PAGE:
So in this post I’d love to introduce you to my game, The Lonely Planet. However before I continue, I’m extremely happy to announce that my first developer diary has been uploaded to YouTube! For any of you interested in making similar videos, please get OBS right now! It’s a beautiful piece of software that allows you to screen capture/record/stream on your computer, and you can learn how to use it here. Oh, and it’s FREE! Three cheers to Dael for recommending me the software!
New Town, Level Up, Dungeon, Boss, Repeat.
Rather, I’d like to introduce the character to a living, breathing world where the player’s actions and decisions in turn shape the fate of the world and its characters in both major and minor ways.
If you saw my first blog post, you would have seen that this decision was inspired by Fable. However, once again, unlike Fable, I want to take the complexity of the decisions offered beyond the Good/Evil dynamic, and bring them closer to the world of moral ambiguity, much akin to the brilliant moral ambiguity of The Witcher titles.
The Lonely Planet is Earth, the game taking place in our far future. The concept is inspired by an idea I had for a series of novels I’d love to write. I don’t want to reveal too much for the sake of creative privacy, however I will reveal that it involves beings from another dimension, who like humans, have for many years lived on planet Earth, (unbeknownst to us.) Something happens, two worlds collide, interesting things happen. You’ll learn more in the near future.
Ultimately this in itself is also a world building experiment, and as such I’d love to create a world that’s believable. I love and am inspired by the words of Fantasy and Sci-Fi Writing Goddess Ursula K. Le Guin who in an open letter titled “Plausibility in Fantasy” muses,
The fantasy writer must “believe in” the world she is creating… in the sense of giving absolute credence to the work of the imagination — dwelling in it while writing, and trusting it to reveal itself.
The touchstone to plausibility in imaginative fiction is probably coherence. Realistic fiction can be, perhaps must be, incoherent in imitation of our perceptions of reality. Fantasy, which creates a world, must be strictly coherent to its own terms, or it loses all plausibility…
This is probably one of the reasons why fantasy is so acceptable to children, and even when frightening may give the reader reassurance: it has rules. It asserts a universe that, in some way, makes sense.
It is here where I would say that, while I’m attempting to create a game that’s fun to play, I’m also simultaneously attempting to write fiction that’s both engaging and believable. In fact it is here, in my opinion, where many modern story driven games falter severely. And if the incredible success of The Witcher 3 should tell us anything, it is that gamers want engaging and believable narratives. Gameplay is one thing, the narrative is another, and often I find that a well conceived narrative will provide that compelling purpose that drives the player forward, even in the face of repetition.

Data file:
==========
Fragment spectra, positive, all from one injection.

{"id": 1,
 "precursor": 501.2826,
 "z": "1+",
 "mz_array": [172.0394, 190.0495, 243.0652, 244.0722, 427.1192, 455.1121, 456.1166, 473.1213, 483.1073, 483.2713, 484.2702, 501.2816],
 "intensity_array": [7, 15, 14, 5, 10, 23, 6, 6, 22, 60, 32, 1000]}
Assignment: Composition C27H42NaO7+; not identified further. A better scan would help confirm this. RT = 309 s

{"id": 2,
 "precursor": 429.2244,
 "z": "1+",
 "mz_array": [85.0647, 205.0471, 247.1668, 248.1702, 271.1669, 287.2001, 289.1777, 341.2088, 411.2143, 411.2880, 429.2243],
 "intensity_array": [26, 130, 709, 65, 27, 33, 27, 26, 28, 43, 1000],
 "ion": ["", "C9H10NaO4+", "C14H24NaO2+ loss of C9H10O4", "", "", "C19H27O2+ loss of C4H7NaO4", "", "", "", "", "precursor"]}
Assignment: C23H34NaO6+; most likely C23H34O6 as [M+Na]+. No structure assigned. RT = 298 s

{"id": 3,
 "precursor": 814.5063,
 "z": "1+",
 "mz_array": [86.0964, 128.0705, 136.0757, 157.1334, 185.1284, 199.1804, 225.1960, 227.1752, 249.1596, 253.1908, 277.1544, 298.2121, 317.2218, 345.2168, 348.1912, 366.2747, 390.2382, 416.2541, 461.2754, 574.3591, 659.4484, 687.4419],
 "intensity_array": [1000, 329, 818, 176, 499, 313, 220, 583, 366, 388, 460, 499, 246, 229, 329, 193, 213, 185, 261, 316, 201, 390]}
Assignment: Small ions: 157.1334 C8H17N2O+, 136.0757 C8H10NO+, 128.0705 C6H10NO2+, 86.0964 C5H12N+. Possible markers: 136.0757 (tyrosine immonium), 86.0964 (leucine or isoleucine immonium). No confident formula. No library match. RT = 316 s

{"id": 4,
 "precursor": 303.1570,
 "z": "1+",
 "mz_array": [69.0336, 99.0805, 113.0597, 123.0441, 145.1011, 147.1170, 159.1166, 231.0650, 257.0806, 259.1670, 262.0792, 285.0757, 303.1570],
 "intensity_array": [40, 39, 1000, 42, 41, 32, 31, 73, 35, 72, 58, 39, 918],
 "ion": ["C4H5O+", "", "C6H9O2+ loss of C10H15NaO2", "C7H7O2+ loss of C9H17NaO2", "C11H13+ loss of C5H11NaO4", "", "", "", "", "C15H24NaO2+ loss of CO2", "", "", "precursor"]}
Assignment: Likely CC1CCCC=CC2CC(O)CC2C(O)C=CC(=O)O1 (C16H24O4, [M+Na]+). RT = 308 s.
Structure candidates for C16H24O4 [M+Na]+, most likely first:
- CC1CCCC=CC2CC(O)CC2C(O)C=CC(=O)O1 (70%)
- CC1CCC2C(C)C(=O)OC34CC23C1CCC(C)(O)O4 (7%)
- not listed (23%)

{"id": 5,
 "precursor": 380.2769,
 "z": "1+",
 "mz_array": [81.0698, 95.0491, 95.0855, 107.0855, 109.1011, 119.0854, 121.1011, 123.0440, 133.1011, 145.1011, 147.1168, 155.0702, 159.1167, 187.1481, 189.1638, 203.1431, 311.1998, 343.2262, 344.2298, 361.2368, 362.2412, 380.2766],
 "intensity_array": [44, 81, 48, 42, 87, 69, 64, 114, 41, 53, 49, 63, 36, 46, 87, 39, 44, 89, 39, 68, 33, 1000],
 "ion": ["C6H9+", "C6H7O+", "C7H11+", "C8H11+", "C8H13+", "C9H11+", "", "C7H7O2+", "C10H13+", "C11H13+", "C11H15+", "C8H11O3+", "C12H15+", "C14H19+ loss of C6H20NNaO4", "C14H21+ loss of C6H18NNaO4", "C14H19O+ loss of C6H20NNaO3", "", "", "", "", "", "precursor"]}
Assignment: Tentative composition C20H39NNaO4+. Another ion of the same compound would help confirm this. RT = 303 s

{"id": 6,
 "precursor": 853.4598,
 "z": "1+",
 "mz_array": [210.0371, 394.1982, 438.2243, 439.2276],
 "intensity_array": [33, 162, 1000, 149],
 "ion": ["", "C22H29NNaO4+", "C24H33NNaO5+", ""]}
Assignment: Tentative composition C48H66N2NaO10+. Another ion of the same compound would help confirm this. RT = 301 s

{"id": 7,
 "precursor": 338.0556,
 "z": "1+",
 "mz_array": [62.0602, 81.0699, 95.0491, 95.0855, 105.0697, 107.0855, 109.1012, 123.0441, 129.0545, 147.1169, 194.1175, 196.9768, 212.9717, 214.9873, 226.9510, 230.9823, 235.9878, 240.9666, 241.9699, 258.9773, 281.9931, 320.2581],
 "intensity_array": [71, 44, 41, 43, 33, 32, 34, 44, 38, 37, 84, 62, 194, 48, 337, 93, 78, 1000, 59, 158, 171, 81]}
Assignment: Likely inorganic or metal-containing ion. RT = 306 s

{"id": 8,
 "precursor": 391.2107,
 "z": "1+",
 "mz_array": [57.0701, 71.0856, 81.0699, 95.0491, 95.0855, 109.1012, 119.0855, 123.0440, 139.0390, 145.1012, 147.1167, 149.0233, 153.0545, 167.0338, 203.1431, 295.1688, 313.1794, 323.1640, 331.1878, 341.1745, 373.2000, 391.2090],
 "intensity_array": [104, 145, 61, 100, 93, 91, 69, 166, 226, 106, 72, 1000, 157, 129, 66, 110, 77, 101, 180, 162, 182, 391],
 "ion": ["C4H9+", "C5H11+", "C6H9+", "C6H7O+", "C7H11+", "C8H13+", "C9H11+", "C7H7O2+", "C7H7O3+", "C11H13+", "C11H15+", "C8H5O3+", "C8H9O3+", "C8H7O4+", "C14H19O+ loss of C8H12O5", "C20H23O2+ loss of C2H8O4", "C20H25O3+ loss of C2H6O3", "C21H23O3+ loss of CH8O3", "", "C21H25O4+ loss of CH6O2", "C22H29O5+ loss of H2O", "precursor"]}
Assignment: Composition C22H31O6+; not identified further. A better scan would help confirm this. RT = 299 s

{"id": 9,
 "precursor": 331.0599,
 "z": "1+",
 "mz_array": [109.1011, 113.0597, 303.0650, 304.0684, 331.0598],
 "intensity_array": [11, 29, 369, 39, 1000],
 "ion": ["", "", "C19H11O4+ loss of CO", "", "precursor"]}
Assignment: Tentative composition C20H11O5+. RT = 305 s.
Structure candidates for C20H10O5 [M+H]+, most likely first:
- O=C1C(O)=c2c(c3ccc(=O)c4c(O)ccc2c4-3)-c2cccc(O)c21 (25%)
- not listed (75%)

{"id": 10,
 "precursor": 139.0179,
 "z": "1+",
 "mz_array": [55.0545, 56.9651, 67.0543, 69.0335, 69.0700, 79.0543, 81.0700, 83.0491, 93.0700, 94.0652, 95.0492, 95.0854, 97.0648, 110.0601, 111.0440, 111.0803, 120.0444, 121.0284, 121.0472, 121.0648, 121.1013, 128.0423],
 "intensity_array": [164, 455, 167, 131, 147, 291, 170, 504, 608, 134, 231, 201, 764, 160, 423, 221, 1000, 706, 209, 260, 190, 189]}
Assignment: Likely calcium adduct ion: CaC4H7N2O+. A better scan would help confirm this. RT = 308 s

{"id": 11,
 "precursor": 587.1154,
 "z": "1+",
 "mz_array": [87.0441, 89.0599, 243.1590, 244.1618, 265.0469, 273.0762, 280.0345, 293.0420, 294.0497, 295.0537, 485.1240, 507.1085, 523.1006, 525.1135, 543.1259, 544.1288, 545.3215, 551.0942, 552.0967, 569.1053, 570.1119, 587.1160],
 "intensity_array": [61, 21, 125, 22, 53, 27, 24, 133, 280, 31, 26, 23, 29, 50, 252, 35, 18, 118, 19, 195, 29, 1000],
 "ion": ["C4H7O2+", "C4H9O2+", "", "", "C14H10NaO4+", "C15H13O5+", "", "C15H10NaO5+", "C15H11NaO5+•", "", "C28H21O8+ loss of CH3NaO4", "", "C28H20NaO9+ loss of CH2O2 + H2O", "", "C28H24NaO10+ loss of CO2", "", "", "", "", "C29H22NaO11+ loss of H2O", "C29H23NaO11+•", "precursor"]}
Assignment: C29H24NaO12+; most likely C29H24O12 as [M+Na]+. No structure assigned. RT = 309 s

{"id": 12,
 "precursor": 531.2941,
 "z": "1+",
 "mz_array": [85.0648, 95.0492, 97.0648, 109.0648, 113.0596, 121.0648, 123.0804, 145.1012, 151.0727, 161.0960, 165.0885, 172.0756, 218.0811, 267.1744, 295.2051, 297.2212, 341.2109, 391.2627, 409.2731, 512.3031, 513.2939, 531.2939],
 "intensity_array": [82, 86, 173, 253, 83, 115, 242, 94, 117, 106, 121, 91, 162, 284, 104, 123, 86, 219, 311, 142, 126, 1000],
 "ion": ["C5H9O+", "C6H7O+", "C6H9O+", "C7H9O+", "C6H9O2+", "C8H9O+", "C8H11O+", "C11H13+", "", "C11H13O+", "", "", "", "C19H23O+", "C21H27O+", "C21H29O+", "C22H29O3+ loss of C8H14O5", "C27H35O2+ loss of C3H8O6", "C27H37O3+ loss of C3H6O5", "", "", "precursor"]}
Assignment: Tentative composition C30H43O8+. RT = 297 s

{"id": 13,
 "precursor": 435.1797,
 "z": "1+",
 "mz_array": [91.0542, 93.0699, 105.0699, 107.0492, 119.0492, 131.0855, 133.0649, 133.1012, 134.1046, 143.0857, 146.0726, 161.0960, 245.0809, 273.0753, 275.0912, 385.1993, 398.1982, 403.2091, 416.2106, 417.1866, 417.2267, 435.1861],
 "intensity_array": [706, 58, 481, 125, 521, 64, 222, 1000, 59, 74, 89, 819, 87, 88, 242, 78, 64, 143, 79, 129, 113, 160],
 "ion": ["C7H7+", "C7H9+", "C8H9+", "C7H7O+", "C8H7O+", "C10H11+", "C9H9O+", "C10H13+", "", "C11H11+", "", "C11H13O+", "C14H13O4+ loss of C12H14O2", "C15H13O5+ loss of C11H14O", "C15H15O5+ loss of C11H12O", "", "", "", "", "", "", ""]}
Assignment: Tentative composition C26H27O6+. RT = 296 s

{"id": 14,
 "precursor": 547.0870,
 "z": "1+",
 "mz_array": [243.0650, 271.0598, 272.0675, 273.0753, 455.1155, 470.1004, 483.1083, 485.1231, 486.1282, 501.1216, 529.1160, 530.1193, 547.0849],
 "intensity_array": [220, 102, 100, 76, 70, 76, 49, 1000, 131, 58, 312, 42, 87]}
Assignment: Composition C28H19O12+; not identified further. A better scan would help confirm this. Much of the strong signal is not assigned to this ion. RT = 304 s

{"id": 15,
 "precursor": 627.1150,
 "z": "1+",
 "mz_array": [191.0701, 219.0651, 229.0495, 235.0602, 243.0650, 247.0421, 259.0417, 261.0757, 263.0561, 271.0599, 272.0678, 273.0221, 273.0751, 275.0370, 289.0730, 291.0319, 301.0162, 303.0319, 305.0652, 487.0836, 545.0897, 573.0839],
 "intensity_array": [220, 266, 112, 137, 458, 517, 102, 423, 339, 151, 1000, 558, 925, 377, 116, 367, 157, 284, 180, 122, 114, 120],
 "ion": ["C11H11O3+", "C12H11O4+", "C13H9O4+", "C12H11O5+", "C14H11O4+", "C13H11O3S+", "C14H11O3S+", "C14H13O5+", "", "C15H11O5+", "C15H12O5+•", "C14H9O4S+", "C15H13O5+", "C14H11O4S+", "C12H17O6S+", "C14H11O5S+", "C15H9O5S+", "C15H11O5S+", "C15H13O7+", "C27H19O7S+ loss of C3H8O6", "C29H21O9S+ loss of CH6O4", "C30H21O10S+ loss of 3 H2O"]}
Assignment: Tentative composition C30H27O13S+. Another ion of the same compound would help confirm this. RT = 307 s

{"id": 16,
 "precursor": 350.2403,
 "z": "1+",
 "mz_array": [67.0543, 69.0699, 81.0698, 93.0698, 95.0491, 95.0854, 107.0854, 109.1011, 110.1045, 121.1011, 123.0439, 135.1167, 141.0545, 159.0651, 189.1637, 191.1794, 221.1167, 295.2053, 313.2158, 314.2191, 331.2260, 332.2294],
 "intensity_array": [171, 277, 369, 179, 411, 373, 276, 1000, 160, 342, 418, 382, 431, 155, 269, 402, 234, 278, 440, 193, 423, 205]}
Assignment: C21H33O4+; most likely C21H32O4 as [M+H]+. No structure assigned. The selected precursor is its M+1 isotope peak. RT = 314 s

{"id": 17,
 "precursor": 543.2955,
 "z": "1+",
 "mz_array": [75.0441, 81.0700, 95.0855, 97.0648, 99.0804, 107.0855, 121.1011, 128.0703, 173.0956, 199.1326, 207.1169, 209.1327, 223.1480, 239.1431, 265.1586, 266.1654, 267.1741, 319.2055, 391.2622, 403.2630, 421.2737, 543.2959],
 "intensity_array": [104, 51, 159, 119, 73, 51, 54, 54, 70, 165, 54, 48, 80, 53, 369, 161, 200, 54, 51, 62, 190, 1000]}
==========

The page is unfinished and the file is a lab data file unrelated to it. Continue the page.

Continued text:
Marie Laure-Ryan refers to this type of interactivity as “Internal-ontological interactivity,” a type of interactivity that I’d like to replicate in my game project. Ryan unpacks the term in her paper “Beyond Myth and Metaphor*-The Case of Narrative in Digital Media,” where she states:
The interaction between the user and the fictional world produces a new life, and consequently a new life-story, with every run of the system. This destiny is created dramatically, by being enacted, rather than diegetically, by being narrated. The player of a game is usually too deeply absorbed in the pursuit of a goal to reflect on the plot that he writes through his actions, but when people describe their sessions with computer games, their reports typically takes the form of a story.
I admit I’ve set lofty goals, but hopefully my ambitions will push me to create a title that I can truly say I’m proud of. And even if it isn’t an incredible work of art, it’ll act as a stepping stone to grander things!
Wishing you all a wealth of luck, and can’t wait to hear more about the projects you’re working on. Also, please take the time to leave me both your thoughts and suggestions.
Also, for those who read to the bottom, here’s a bonus video where I demonstrate my work-in-progress crime system that I’m super proud of:
Le Guin, U. K. (2016). Ursula K. Le Guin: Plausibility in Fantasy. Available at: http://www.ursulakleguin.com/PlausibilityinFantasy.html.
Ryan, M.-L. (2001). Beyond myth and metaphor: The case of narrative in digital media. Game studies. The international Journal of Computer Game Research, 1,1. http://www.gamestudies.org/0101/ryan/